Table 1

Tick-borne spotted fever group rickettsial agents of human diseases

Rickettsia species or strainRecognized or potential tick vector(s)Comment(s) (including related disease[s])Geographical distributiona
Rickettsia aeschlimannii Amblyomma variegatum, Rhipicephalus annulatus, Rhipicephalus evertsi evertsi, Rhipicephalus appendiculatus, Hyalomma marginatum rufipes, Hyalomma truncatum Spotted feverSub-Saharan Africa
Hyalomma marginatum marginatum, Hyalomma anatolicum excavatum, Ixodes ricinus, Rhipicephalus sanguineus, Rhipicephalus turanicus, Rhipicephalus bursa Spotted feverEurope
Haemaphysalis punctata, Hyalomma marginatum, Hyalomma detritum No human cases; identified in ticks in Kazakhstan and IsraelAsia
Hyalomma detritum detritum, Hyalomma marginatum marginatum, Hyalomma aegyptium, Hyalomma marginatum rufipes, Hyalomma dromedari, Hyalomma truncatum Detected in humans in Tunisia and Algeria and in ticks in Algeria, Morocco, Tunisia, and EgyptNorth Africa
Rickettsia africae Amblyomma variegatum, Amblyomma hebraeum, Amblyomma compressum, A. lepidum, Rhipicephalus annulatus, Rhipicephalus evertsi, Rhipicephalus decoloratus, Rhipicephalus sanguineus, Rhipicephalus geigyi, Hyalomma impeltatum African tick bite feverSub-Saharan Africa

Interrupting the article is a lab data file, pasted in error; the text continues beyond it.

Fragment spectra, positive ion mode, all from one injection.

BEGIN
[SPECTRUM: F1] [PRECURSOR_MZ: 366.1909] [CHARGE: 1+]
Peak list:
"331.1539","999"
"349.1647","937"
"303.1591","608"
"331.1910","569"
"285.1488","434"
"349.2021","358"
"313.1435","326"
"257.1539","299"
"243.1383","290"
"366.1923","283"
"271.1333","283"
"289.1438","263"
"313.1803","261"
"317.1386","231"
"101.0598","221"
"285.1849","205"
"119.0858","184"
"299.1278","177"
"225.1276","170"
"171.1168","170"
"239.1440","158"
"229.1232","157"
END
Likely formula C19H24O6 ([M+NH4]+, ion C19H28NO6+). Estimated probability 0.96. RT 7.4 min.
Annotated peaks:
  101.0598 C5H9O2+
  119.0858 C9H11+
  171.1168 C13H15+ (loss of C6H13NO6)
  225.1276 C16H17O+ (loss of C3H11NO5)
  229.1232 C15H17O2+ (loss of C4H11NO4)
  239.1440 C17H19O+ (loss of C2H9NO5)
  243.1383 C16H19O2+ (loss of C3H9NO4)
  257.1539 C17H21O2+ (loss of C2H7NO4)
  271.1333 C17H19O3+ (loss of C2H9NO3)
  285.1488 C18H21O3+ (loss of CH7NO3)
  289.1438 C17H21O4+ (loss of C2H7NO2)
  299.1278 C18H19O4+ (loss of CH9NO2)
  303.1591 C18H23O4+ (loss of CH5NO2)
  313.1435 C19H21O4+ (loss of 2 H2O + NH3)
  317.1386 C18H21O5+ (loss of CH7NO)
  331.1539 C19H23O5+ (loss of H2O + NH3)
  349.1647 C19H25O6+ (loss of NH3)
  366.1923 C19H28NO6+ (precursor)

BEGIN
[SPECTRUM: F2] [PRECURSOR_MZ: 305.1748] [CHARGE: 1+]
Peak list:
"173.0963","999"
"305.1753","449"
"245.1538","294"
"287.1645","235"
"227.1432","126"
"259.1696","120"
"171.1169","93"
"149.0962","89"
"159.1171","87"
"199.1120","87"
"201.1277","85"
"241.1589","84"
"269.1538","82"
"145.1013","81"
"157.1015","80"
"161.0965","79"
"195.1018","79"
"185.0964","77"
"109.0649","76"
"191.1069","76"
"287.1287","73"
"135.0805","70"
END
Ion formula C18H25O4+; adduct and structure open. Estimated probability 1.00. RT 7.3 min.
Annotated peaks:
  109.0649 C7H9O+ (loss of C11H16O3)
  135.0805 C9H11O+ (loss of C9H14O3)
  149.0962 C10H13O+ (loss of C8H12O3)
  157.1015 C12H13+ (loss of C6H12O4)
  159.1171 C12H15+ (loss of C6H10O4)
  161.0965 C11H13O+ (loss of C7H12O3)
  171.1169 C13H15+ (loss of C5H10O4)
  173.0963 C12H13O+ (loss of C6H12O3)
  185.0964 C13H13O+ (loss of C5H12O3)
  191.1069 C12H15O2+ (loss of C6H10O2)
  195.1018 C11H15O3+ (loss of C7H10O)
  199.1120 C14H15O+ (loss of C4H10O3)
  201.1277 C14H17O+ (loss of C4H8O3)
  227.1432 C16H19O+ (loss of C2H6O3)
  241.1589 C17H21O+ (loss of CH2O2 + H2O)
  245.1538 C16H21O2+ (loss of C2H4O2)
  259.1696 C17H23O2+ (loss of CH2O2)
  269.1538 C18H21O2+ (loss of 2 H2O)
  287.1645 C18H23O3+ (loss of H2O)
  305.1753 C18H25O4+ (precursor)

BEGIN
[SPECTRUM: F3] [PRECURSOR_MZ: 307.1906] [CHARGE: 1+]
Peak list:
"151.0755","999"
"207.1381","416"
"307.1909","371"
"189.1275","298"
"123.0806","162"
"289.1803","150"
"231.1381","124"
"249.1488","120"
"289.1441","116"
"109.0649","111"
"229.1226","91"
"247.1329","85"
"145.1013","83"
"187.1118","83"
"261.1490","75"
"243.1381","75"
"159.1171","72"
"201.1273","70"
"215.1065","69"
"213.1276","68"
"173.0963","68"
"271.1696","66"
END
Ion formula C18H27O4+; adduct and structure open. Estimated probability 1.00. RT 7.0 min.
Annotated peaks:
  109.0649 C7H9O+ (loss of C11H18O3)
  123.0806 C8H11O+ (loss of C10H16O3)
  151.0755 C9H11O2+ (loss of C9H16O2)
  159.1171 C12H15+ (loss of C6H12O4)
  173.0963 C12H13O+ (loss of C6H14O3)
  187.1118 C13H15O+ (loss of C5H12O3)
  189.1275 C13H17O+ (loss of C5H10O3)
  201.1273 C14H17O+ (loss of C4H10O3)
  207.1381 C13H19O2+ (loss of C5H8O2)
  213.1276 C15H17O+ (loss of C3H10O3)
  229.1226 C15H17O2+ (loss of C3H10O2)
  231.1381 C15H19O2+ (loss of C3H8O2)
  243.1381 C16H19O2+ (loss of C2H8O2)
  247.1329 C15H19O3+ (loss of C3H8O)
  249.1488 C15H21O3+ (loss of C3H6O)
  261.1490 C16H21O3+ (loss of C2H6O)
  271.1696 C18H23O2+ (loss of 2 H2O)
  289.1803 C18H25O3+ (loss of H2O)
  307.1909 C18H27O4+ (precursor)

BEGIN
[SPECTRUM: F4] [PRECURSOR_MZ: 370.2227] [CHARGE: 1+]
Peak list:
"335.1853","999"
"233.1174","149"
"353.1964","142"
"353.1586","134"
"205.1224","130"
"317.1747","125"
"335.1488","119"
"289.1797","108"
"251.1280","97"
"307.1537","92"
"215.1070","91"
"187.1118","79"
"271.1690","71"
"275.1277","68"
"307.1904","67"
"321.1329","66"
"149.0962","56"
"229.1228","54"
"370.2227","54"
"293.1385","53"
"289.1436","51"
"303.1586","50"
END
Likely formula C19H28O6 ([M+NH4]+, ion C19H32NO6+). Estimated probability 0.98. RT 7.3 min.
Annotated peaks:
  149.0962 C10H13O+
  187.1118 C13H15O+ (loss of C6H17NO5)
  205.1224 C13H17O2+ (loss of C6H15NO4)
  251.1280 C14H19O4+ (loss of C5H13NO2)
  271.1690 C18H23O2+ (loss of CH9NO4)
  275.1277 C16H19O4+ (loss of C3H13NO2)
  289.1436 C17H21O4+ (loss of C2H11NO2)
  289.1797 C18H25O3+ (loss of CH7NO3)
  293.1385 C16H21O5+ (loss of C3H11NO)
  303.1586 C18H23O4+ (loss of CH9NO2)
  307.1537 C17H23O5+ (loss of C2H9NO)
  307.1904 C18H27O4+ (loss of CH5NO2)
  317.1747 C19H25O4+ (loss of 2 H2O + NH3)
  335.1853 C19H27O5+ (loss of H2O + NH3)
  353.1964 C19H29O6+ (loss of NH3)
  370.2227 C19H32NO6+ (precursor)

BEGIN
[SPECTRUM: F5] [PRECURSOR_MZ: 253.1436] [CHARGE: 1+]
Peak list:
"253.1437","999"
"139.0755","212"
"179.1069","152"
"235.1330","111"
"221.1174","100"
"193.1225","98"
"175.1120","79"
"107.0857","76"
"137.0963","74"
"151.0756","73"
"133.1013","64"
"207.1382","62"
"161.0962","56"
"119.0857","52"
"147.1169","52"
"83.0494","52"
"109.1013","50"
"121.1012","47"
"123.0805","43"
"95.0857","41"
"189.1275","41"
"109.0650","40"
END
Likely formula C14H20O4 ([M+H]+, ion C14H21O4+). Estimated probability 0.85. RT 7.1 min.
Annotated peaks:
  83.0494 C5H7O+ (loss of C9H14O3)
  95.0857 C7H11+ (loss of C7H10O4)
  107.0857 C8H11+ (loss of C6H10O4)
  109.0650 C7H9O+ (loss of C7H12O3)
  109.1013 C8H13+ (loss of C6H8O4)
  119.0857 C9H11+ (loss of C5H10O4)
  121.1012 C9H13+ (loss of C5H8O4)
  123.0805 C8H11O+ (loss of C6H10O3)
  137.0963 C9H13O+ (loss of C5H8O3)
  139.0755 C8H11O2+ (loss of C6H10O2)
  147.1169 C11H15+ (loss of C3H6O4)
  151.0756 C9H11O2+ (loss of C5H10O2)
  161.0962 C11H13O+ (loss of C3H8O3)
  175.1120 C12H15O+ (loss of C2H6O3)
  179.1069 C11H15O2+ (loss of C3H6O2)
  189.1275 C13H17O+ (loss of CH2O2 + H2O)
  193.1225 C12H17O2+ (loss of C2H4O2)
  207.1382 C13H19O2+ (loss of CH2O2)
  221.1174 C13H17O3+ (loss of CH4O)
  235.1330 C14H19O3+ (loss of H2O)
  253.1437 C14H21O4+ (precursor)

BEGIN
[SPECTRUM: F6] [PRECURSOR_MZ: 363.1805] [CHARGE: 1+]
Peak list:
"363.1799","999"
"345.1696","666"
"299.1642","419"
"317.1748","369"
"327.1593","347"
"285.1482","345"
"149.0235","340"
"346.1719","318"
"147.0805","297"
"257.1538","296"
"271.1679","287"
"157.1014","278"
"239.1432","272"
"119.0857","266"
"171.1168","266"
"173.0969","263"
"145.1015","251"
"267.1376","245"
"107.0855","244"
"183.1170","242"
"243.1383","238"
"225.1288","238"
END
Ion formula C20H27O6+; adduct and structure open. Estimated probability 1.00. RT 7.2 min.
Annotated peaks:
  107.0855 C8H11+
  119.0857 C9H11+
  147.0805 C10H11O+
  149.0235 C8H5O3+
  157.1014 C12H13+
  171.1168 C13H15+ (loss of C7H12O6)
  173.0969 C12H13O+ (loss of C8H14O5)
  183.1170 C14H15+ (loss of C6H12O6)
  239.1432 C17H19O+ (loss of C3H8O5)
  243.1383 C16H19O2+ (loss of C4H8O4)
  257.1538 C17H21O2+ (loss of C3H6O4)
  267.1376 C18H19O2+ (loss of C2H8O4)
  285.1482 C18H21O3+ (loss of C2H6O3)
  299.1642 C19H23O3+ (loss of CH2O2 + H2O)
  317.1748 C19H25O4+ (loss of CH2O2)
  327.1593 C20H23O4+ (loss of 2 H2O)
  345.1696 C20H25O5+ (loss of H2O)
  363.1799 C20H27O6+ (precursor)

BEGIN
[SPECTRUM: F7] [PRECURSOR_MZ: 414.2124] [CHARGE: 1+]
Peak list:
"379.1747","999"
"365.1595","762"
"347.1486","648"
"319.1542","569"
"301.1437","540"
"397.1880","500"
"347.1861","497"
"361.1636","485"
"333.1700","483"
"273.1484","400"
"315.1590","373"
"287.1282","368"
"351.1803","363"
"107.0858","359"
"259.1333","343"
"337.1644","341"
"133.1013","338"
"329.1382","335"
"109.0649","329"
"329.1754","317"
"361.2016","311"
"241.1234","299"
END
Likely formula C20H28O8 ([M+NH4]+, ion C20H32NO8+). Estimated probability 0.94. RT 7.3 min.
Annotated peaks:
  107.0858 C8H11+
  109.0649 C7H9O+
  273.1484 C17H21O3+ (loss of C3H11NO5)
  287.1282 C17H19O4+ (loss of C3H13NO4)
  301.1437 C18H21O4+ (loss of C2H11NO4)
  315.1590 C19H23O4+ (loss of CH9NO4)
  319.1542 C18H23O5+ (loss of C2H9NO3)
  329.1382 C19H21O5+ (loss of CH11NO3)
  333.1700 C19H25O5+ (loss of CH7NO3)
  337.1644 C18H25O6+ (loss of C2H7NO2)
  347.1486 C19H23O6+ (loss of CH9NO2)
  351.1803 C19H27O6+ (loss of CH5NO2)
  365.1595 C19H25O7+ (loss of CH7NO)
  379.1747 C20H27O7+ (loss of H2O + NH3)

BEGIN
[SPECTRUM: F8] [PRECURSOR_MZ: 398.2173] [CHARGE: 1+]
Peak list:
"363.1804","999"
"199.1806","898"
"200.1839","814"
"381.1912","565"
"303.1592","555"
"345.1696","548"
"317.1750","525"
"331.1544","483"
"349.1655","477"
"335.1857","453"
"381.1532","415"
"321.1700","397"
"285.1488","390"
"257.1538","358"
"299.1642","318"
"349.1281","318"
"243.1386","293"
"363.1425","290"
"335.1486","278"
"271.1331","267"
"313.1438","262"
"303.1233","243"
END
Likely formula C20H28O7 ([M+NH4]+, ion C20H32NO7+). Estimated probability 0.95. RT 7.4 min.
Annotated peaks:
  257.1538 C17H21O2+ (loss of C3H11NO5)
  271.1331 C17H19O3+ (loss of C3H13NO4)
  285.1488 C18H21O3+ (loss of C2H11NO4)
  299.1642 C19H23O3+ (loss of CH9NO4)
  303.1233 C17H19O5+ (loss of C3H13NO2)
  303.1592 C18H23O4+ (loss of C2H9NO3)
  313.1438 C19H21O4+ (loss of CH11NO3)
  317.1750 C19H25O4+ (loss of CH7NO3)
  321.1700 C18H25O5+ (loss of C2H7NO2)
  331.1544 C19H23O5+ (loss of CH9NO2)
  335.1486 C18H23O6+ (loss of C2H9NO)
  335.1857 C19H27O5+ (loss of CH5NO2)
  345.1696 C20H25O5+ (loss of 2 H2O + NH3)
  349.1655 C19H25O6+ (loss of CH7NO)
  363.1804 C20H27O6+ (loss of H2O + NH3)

Amblyomma variegatum Imported from Africa to the West Indies during the early 1800s; currently established in Guadeloupe, St. Kitts, Nevis, Dominica, U.S. Virgin Islands, Montserrat, St. Lucia, Martinique, and Antigua; causes eschar-associated illness, with clinical cases reported from GuadeloupeNorth and Central America
Amblyomma loculosum African tick bite feverPacific Islands
Hyalomma aegyptium No human cases reported from Asia; identified in ticks in TurkeyAsia
Hyalomma dromedarii No human cases; detected in dromedary ticks in sub-Saharan Algeria and EgyptNorth Africa
Rickettsia australis Ixodes holocyclus, Ixodes tasmani, Ixodes cornuatus Queensland tick typhusAustralia
Rickettsia sp. strain Atlantic rainforest or Bahia Amblyomma ovale, Amblyomma aureolatum, Rhipicephalus sanguineus Genetically related to R. parkeri, R. africae, and R. sibirica; 2 nonfatal cases reported in Brazil; symptoms include rash, eschar, and lymphadenopathySouth America
Rickettsia conorii subsp. caspia Rhipicephalus pumilio, Rhipicephalus sanguineus Astrakhan feverEurope
Rhipicephalus sanguineus, Rhipicephalus pumilio Astrakhan feverSub-Saharan Africa
Rickettsia conorii subsp. conorii Rhipicephalus sanguineus Mediterranean spotted feverEurope
Rhipicephalus sanguineus Mediterranean spotted fever human cases reported and detected in brown ticks in all North Africa areasNorth Africa
Rhipicephalus sanguineus, Rhipicephalus evertsi evertsi, Rhipicephalus simus, Rhipicephalus mushamae, Haemaphysalis punctaleachi, Haemaphysalis leachi Mediterranean spotted feverSub-Saharan Africa